Young adult rabbits, in the range from 7 months to 1 year of age, should be introduced to Timothy, grass hays, and oat hay. At this point, they will require little alfalfa hay, as well as fewer pellets. Alfalfa hay has more calories and calcium than rabbits need at this stage, and the high calorie content of pellets can cause weight problems. Pellets still offer a good nutritional bang for the buck, but instead of offering unlimited pellets, a good rule of thumb is to offer 1/2 cup per 5 lbs. of body weight daily. To make up for the nutrient loss, you must increase your rabbit's intake of vegetables and hay.
A variety of hay and straw must be encouraged all day long at this stage. Increase your rabbit's daily intake of vegetables, but introduce one vegetable at a time. If any vegetable seems to cause digestive problems, avoid feeding it in the future. You can feed your rabbit some fruits during this stage, but because of calories and less nutritional value, limit them to no more than 1-2 ounces per 6 lbs. of body weight daily.
Mature adult rabbits (older than 1 year) should be fed unlimited timothy, grass hay, oat hay, and straw. Once again, you should reduce the pellet portion of the diet. A standard guideline is 1/4 cup per 5 lbs. of body weight per day. Several servings of vegetables are required per day, as well. Make sure to choose dark, leafy greens. Iceberg or other light-colored varieties won't cut it. Also, make sure to offer dark yellow and orange vegetables. Treats, including fruits, must be fed sparingly.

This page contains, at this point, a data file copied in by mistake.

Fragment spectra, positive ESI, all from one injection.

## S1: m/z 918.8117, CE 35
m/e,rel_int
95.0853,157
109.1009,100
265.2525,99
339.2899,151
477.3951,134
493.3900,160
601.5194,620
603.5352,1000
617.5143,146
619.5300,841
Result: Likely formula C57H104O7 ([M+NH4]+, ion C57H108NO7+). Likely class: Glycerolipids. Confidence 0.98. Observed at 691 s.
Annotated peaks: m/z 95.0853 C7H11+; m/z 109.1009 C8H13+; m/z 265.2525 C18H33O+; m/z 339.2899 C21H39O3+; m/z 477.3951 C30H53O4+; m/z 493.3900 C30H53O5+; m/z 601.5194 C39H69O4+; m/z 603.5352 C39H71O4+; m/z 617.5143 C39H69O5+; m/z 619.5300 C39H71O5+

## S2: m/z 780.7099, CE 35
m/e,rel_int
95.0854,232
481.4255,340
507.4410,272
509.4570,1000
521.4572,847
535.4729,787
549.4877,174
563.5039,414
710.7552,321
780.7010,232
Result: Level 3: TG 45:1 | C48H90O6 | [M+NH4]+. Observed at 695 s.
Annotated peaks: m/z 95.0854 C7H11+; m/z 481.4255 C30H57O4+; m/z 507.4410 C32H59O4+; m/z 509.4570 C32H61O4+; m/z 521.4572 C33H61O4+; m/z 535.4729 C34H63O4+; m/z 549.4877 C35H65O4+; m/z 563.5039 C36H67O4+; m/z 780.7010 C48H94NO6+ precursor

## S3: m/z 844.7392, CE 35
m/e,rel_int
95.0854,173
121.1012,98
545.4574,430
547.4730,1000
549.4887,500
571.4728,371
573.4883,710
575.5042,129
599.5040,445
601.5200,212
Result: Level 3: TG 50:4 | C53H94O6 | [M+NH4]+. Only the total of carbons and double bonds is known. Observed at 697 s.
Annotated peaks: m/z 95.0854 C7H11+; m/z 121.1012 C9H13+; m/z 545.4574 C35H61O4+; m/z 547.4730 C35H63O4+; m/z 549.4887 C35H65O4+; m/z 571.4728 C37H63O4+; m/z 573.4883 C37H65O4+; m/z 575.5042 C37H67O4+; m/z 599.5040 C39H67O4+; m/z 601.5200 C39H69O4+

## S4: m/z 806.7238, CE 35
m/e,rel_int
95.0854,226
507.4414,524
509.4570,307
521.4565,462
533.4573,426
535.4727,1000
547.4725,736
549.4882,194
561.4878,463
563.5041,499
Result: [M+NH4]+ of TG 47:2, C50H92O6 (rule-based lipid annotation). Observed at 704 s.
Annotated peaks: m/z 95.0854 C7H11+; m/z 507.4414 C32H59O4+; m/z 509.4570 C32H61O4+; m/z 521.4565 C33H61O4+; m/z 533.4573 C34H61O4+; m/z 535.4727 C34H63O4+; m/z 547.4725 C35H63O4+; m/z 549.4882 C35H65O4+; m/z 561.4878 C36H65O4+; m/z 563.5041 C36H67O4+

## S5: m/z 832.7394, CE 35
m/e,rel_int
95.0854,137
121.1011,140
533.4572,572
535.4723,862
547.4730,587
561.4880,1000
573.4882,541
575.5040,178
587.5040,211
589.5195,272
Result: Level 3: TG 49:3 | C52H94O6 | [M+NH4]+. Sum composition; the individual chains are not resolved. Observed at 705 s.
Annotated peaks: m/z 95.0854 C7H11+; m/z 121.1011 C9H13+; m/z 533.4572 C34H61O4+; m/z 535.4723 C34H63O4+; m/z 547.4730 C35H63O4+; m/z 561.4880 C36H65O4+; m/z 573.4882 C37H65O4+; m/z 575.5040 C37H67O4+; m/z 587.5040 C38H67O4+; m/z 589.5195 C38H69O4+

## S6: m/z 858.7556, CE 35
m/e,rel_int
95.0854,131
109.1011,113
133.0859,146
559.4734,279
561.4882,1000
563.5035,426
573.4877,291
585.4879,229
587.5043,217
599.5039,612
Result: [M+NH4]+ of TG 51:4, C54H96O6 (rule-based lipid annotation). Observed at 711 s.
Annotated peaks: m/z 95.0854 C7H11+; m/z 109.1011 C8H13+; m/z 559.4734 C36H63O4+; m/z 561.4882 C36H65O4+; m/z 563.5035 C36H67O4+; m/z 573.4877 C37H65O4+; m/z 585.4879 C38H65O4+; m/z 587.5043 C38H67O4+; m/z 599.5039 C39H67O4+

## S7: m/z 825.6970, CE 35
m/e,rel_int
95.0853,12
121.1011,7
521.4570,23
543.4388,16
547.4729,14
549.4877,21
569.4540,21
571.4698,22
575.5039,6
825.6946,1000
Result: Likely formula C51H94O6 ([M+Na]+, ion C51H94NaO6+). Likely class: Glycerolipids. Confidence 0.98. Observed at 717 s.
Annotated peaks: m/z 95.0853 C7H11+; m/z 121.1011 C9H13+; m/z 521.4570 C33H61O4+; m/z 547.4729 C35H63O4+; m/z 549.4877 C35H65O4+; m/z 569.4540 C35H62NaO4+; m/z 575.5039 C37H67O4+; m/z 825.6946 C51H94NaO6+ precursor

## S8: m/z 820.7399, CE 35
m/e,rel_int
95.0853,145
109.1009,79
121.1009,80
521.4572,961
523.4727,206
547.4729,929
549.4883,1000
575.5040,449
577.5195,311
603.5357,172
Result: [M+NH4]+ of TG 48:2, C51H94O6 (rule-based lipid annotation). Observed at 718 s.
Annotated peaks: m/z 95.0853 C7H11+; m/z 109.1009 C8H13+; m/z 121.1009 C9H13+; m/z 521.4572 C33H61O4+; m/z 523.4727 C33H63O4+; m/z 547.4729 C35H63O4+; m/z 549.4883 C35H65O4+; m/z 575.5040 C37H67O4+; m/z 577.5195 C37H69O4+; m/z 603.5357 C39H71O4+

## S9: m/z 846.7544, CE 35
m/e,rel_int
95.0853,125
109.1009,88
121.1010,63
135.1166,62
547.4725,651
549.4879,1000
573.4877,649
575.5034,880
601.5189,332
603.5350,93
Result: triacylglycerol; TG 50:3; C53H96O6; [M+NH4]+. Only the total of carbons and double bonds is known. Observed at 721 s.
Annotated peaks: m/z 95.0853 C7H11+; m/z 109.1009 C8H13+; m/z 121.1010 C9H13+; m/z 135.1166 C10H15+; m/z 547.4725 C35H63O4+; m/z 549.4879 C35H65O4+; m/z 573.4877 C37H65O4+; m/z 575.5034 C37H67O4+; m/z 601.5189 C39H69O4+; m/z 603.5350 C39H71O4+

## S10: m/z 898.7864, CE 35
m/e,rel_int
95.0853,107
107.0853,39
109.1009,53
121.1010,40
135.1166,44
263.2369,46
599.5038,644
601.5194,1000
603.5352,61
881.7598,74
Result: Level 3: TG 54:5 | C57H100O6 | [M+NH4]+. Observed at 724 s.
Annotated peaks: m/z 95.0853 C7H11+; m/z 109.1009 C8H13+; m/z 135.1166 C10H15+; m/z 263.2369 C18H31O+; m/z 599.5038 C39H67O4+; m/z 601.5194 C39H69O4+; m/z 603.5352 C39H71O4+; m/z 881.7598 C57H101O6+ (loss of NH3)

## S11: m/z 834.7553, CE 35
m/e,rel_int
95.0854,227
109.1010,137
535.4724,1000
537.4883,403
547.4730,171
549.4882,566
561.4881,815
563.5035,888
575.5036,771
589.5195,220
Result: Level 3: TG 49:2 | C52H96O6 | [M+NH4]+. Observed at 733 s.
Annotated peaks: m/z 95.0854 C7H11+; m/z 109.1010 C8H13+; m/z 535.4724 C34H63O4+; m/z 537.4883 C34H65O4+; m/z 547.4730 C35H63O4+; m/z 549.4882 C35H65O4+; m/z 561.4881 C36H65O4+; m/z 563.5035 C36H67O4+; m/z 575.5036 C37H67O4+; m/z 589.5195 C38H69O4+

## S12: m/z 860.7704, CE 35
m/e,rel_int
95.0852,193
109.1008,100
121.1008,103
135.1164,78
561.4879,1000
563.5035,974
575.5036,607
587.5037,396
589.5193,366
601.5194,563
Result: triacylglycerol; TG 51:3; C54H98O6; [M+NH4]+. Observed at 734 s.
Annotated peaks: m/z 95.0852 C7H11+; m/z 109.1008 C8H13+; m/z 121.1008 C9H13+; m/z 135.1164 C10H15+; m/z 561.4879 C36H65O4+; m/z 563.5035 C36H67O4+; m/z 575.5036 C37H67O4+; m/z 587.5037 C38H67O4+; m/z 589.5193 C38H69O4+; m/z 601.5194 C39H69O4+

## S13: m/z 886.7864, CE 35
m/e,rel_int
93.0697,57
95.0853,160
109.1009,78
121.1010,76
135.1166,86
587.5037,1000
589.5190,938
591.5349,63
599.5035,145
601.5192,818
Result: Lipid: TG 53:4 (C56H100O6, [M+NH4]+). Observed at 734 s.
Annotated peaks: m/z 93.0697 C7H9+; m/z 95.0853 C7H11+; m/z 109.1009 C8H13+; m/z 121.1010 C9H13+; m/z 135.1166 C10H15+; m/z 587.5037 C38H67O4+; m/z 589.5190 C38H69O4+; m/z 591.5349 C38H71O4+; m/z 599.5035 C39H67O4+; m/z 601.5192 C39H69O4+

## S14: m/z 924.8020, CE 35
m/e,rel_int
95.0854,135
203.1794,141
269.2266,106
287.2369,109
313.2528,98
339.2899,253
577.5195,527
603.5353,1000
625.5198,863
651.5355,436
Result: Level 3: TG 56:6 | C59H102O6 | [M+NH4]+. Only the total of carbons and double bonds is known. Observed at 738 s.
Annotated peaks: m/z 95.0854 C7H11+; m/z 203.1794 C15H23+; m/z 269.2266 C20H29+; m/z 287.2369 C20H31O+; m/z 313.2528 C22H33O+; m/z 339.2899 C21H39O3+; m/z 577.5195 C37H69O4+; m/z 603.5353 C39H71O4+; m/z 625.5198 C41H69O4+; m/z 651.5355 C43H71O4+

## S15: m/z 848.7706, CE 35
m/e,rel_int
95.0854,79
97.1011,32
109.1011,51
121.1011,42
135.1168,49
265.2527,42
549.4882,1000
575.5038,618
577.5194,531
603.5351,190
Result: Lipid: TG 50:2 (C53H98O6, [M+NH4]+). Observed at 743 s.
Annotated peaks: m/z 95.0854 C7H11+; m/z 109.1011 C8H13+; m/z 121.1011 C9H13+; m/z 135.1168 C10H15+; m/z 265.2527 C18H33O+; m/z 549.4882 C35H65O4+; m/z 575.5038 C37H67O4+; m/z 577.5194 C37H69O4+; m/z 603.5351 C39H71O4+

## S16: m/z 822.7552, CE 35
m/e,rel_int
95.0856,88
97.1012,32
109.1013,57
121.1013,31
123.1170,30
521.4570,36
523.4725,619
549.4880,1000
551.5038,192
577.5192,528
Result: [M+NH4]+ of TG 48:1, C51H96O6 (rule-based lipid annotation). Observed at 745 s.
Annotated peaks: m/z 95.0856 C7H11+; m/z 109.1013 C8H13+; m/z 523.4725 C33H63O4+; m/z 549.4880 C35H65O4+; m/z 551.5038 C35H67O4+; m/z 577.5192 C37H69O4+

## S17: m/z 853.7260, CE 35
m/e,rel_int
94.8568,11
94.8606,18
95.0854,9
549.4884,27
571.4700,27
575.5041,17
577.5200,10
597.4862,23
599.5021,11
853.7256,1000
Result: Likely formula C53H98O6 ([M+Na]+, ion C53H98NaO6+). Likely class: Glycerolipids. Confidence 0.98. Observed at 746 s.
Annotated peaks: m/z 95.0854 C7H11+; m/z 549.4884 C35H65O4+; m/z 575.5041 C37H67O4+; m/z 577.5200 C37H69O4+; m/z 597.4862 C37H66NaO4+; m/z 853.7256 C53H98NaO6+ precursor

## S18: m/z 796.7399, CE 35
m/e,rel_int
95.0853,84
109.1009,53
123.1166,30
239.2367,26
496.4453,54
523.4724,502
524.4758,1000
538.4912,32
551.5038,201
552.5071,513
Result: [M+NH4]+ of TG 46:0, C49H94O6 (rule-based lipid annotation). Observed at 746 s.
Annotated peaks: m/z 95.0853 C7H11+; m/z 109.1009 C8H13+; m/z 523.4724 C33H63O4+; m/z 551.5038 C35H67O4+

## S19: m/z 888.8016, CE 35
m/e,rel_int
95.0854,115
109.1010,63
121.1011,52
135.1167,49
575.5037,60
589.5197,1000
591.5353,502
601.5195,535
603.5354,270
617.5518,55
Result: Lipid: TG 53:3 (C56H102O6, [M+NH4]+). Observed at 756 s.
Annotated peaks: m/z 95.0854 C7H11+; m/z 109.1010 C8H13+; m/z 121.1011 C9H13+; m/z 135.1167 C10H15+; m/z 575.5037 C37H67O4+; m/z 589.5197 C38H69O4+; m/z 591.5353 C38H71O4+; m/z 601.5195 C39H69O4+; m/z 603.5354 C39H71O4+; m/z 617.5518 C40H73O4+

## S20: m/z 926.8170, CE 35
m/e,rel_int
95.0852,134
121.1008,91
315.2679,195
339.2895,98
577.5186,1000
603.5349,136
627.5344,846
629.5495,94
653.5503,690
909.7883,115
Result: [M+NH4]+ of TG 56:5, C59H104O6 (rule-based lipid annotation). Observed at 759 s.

Senior rabbits, over 6 years of age, can be fed the same diet as mature adults if their weight is being maintained sufficiently. You may need to increase pellet intake if your pet is unable to maintain his weight. Alfalfa can also be given to underweight rabbits, but only if calcium levels are normal (determined by a blood workup). If calcium levels are high, then alfalfa is not a good idea.
Because the front incisor teeth of rabbits grow continuously throughout their lives, they must have access to something safe to chew to keep their teeth worn down. If not accommodated, their teeth can overgrow and cause malocclusion (their teeth do not meet each other normally), seriously impairing their ability to eat and enjoy life.
Many rabbits can live ten years or longer. Making sure you have the knowledge of their dietary requirements (and a commitment to providing them) goes a long way to ensure your pet is healthy and happy during all your years together.